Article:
1.3.2 Nozzle Performance Factors

Sprinkler nozzles work on the basis of several factors; these are nozzle orifice diameter to allow water to pass through, discharge flow rate, and pressure. For a given nozzle size, it is the pressure that governs the amount of water that is forced through the nozzle and it is the pressure that provides the force to create the diameter of throw of the water stream.

Nozzles can be tested to determine if there is a pressure at which they provide a good distribution profile. When found, the nozzle diameter, its angle from the horizontal, its operating pressure and radius of throw are recorded. This information is used for design purposes. It is the information found in catalogs and nozzle charts.

A sprinkler catalog generally shows performance for a sprinkler and nozzle combination. Shown will be a chart giving for several pressures the pressure, nozzle orifice diameter, discharge rate in gallons per minute (gpm) or liters per minute (lpm), and the radius of throw, in feet (ft).


Sprinkler distribution patterns will be poor for too low a pressure and for too high a pressure. Too low a pressure causes the water to come out of the nozzle in a stream that falls heavier in one place along the radius of throw; a donut pattern is formed. Too high a pressure causes the water stream to break up too much when passing through the nozzle to create a mist that falls heavier close to the sprinkler head.


As a learning exercise, go to a page in Rain Bird’s catalog to look at the specs for the Rain Bird 20JH sprinkler or Rain Bird 20JH metric. General specs for the sprinkler are given on the spec sheet on the left under the photo as:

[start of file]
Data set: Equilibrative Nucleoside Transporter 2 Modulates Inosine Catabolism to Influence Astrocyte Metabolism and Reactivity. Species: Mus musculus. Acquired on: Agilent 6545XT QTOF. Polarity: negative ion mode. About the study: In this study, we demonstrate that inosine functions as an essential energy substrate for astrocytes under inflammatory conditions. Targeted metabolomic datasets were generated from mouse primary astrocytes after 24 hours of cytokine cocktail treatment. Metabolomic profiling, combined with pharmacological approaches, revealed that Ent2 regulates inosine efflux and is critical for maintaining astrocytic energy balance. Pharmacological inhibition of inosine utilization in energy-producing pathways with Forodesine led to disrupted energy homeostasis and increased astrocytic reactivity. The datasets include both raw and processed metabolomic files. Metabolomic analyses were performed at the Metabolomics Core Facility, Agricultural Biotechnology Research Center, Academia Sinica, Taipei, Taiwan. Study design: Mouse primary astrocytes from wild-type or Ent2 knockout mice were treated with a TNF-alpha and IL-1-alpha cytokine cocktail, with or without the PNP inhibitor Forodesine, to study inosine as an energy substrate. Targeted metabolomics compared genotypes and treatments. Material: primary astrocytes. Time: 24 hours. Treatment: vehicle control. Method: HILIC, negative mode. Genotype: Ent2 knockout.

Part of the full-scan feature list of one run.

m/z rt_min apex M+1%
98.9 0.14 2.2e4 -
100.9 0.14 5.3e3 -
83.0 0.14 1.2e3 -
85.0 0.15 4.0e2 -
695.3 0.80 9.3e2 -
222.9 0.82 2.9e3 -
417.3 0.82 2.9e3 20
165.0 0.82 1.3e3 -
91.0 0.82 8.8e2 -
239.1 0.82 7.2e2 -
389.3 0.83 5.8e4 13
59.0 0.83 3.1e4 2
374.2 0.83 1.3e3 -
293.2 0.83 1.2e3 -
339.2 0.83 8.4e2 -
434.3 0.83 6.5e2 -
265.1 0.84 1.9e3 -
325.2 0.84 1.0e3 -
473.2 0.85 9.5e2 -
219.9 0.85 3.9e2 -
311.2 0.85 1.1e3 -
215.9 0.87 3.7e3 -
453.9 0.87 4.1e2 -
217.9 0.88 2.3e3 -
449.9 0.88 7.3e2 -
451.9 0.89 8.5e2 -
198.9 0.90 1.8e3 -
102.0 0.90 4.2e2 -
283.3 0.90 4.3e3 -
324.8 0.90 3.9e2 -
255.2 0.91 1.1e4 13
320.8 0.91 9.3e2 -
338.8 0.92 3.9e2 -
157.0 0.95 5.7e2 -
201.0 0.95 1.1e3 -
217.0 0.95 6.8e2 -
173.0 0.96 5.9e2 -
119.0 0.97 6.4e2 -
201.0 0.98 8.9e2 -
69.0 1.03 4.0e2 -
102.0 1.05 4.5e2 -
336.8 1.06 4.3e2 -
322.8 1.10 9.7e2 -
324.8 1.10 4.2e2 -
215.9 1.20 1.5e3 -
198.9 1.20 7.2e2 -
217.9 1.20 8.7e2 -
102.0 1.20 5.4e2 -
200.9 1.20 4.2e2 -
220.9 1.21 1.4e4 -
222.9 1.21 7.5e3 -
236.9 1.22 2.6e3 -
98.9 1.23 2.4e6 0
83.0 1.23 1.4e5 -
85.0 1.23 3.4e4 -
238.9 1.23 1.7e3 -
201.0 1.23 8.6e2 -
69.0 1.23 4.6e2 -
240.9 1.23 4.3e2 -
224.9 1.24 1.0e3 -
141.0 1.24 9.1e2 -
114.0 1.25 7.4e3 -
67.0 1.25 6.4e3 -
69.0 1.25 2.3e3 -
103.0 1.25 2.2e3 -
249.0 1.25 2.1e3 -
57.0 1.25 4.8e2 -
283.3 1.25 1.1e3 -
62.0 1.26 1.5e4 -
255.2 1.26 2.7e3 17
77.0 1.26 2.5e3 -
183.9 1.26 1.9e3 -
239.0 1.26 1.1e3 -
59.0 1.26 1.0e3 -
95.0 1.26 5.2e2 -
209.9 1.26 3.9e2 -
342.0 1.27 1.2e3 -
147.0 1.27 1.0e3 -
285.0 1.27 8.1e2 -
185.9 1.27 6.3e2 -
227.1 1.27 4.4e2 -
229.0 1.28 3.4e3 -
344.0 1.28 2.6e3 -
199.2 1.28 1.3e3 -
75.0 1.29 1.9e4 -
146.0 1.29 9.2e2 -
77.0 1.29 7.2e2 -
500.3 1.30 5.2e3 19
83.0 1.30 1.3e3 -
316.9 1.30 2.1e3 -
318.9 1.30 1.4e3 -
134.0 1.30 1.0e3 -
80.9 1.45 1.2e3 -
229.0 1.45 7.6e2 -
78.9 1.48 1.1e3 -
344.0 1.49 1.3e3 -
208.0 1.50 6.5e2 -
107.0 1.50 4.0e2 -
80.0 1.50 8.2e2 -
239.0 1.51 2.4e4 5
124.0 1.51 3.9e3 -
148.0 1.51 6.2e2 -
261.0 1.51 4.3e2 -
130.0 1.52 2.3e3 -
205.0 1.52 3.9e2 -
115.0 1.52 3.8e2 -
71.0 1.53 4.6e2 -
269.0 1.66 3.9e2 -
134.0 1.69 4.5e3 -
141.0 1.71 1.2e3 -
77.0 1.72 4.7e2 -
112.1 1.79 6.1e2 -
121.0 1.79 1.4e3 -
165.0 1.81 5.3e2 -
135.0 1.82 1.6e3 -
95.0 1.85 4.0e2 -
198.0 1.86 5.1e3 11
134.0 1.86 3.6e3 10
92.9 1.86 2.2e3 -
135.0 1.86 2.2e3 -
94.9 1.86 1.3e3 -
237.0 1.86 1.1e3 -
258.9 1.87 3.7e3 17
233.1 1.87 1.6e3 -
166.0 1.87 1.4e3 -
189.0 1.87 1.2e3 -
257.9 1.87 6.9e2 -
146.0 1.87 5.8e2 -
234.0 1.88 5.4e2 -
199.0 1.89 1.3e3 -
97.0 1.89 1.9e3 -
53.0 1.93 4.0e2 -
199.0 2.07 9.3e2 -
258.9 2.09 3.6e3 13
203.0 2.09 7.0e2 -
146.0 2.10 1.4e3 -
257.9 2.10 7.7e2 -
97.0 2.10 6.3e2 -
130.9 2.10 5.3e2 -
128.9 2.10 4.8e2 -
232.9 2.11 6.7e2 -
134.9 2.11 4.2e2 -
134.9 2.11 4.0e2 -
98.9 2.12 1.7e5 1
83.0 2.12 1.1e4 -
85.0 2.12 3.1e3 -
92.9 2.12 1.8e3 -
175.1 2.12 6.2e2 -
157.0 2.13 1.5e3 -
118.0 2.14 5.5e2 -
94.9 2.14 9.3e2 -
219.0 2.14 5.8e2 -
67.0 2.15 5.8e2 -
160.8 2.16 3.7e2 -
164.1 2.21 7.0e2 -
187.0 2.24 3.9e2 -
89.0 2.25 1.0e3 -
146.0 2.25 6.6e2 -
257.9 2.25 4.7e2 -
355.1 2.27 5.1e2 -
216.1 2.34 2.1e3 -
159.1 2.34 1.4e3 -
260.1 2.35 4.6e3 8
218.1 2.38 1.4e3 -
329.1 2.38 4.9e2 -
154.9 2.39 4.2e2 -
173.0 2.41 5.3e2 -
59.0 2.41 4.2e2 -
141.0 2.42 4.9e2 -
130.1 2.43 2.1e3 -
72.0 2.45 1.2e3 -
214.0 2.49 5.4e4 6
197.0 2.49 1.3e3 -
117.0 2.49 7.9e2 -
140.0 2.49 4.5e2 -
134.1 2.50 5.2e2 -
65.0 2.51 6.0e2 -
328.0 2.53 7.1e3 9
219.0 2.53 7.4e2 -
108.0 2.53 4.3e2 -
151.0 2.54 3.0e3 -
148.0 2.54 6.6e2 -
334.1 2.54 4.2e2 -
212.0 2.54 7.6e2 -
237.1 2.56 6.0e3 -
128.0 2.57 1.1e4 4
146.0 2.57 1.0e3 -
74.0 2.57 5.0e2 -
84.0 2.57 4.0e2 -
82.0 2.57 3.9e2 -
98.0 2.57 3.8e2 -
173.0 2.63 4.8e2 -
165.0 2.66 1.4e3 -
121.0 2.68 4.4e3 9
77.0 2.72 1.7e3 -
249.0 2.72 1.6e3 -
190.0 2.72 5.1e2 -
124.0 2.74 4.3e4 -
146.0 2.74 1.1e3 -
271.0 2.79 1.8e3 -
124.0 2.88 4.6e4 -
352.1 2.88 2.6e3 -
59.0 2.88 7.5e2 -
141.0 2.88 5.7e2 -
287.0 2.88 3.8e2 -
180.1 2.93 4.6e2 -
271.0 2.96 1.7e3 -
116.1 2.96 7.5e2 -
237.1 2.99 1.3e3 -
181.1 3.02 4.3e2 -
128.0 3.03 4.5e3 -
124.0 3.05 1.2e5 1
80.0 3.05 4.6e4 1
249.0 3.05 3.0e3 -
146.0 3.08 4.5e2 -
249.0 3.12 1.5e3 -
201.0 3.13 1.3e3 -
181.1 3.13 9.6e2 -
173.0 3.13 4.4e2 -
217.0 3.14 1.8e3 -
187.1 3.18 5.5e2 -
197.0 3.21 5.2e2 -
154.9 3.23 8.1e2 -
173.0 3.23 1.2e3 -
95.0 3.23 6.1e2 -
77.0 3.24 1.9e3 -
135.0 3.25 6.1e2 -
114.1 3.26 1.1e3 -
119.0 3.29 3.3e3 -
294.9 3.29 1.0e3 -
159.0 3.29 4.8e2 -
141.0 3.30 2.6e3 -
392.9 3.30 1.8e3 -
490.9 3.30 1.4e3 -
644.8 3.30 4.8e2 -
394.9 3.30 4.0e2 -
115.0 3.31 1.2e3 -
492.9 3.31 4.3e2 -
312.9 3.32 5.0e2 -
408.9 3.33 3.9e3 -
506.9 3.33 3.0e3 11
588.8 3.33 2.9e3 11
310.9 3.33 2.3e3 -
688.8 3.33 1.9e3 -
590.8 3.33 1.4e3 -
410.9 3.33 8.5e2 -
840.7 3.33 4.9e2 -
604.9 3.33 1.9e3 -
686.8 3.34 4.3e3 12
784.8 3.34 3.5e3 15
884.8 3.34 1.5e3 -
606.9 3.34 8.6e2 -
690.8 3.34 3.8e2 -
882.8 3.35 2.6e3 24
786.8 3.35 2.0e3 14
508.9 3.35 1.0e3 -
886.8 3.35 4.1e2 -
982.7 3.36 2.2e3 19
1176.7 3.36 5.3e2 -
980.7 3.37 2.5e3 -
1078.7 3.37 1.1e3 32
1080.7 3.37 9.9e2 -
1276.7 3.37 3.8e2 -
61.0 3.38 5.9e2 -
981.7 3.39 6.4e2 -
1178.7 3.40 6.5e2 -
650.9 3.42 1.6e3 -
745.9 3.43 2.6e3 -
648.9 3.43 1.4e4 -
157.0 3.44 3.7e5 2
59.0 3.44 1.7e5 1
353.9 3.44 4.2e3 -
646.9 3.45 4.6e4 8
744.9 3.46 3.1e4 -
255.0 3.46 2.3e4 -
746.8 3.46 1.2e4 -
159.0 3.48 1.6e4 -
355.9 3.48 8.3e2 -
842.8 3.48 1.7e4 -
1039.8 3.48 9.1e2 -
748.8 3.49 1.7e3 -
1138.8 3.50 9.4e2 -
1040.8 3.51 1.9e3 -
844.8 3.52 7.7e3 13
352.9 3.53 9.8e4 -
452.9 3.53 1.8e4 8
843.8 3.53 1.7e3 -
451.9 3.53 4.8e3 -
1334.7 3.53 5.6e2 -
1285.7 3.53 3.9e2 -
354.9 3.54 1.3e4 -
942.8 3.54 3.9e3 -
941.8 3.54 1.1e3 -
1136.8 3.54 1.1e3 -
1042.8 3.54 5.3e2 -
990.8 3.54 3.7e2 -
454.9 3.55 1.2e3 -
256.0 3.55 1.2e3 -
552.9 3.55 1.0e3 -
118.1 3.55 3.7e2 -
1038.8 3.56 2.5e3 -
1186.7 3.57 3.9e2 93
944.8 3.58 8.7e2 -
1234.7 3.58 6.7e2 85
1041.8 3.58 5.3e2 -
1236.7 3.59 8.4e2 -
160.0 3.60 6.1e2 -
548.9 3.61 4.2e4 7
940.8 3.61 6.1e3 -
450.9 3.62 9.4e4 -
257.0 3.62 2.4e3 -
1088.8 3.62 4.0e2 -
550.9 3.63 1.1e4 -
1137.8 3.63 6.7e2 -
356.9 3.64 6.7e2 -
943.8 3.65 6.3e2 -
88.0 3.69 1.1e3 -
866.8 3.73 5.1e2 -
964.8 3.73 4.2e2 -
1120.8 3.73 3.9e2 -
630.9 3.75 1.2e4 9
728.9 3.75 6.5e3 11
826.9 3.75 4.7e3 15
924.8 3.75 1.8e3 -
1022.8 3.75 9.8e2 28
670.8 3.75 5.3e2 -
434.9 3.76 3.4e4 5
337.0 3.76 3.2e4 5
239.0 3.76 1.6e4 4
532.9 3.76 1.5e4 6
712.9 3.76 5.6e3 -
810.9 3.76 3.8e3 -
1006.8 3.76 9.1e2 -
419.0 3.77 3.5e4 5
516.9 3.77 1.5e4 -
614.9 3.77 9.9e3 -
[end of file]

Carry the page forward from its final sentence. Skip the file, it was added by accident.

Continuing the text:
Trajectory Angle: 23° (degrees above the horizon of the water stream)

Operating Range: 35 – 80 psi (pounds per square inch)

Flow Range: 2.0 – 5.47 gpm (gallons per minute)

Radius: 35 – 44 ft (feet)

In the chart for Straight Bore Nozzle (SBN-1) there are four nozzle sizes that cover the range given in the sprinkler specs. Note in column one for the 7/64 inch nozzle that both the radius of throw (Rad.) and the flow rate (gpm) of the nozzle increases as the pressure (psi @ nozzle) increases. These four nozzles apparently give an acceptable distribution pattern with pressures from 35 to 60 psi. The radius of throw increases a small amount. The application rate increases for the higher pressures.


The information tells the system designer that sprinkler spacing can be about 30 to 50 feet maximum apart (40% to 60% of diameter), depending on wind and specific nozzle size and operating pressure. It is important that this information be used designing the system.

Another point to observe here is that if a 7/64 inch nozzle wears and it becomes a 1/8 inch nozzle, the water demand increases and the pump may not be able to supply more water at the same pressure. Most irrigation pumps have a pressure – flow rate relationship that changes, often inversely, so a greater demand for water (the larger nozzle) results in the pump supplying the greater flow at a lower pressure. This leads to a distorted water application pattern and non-uniform application.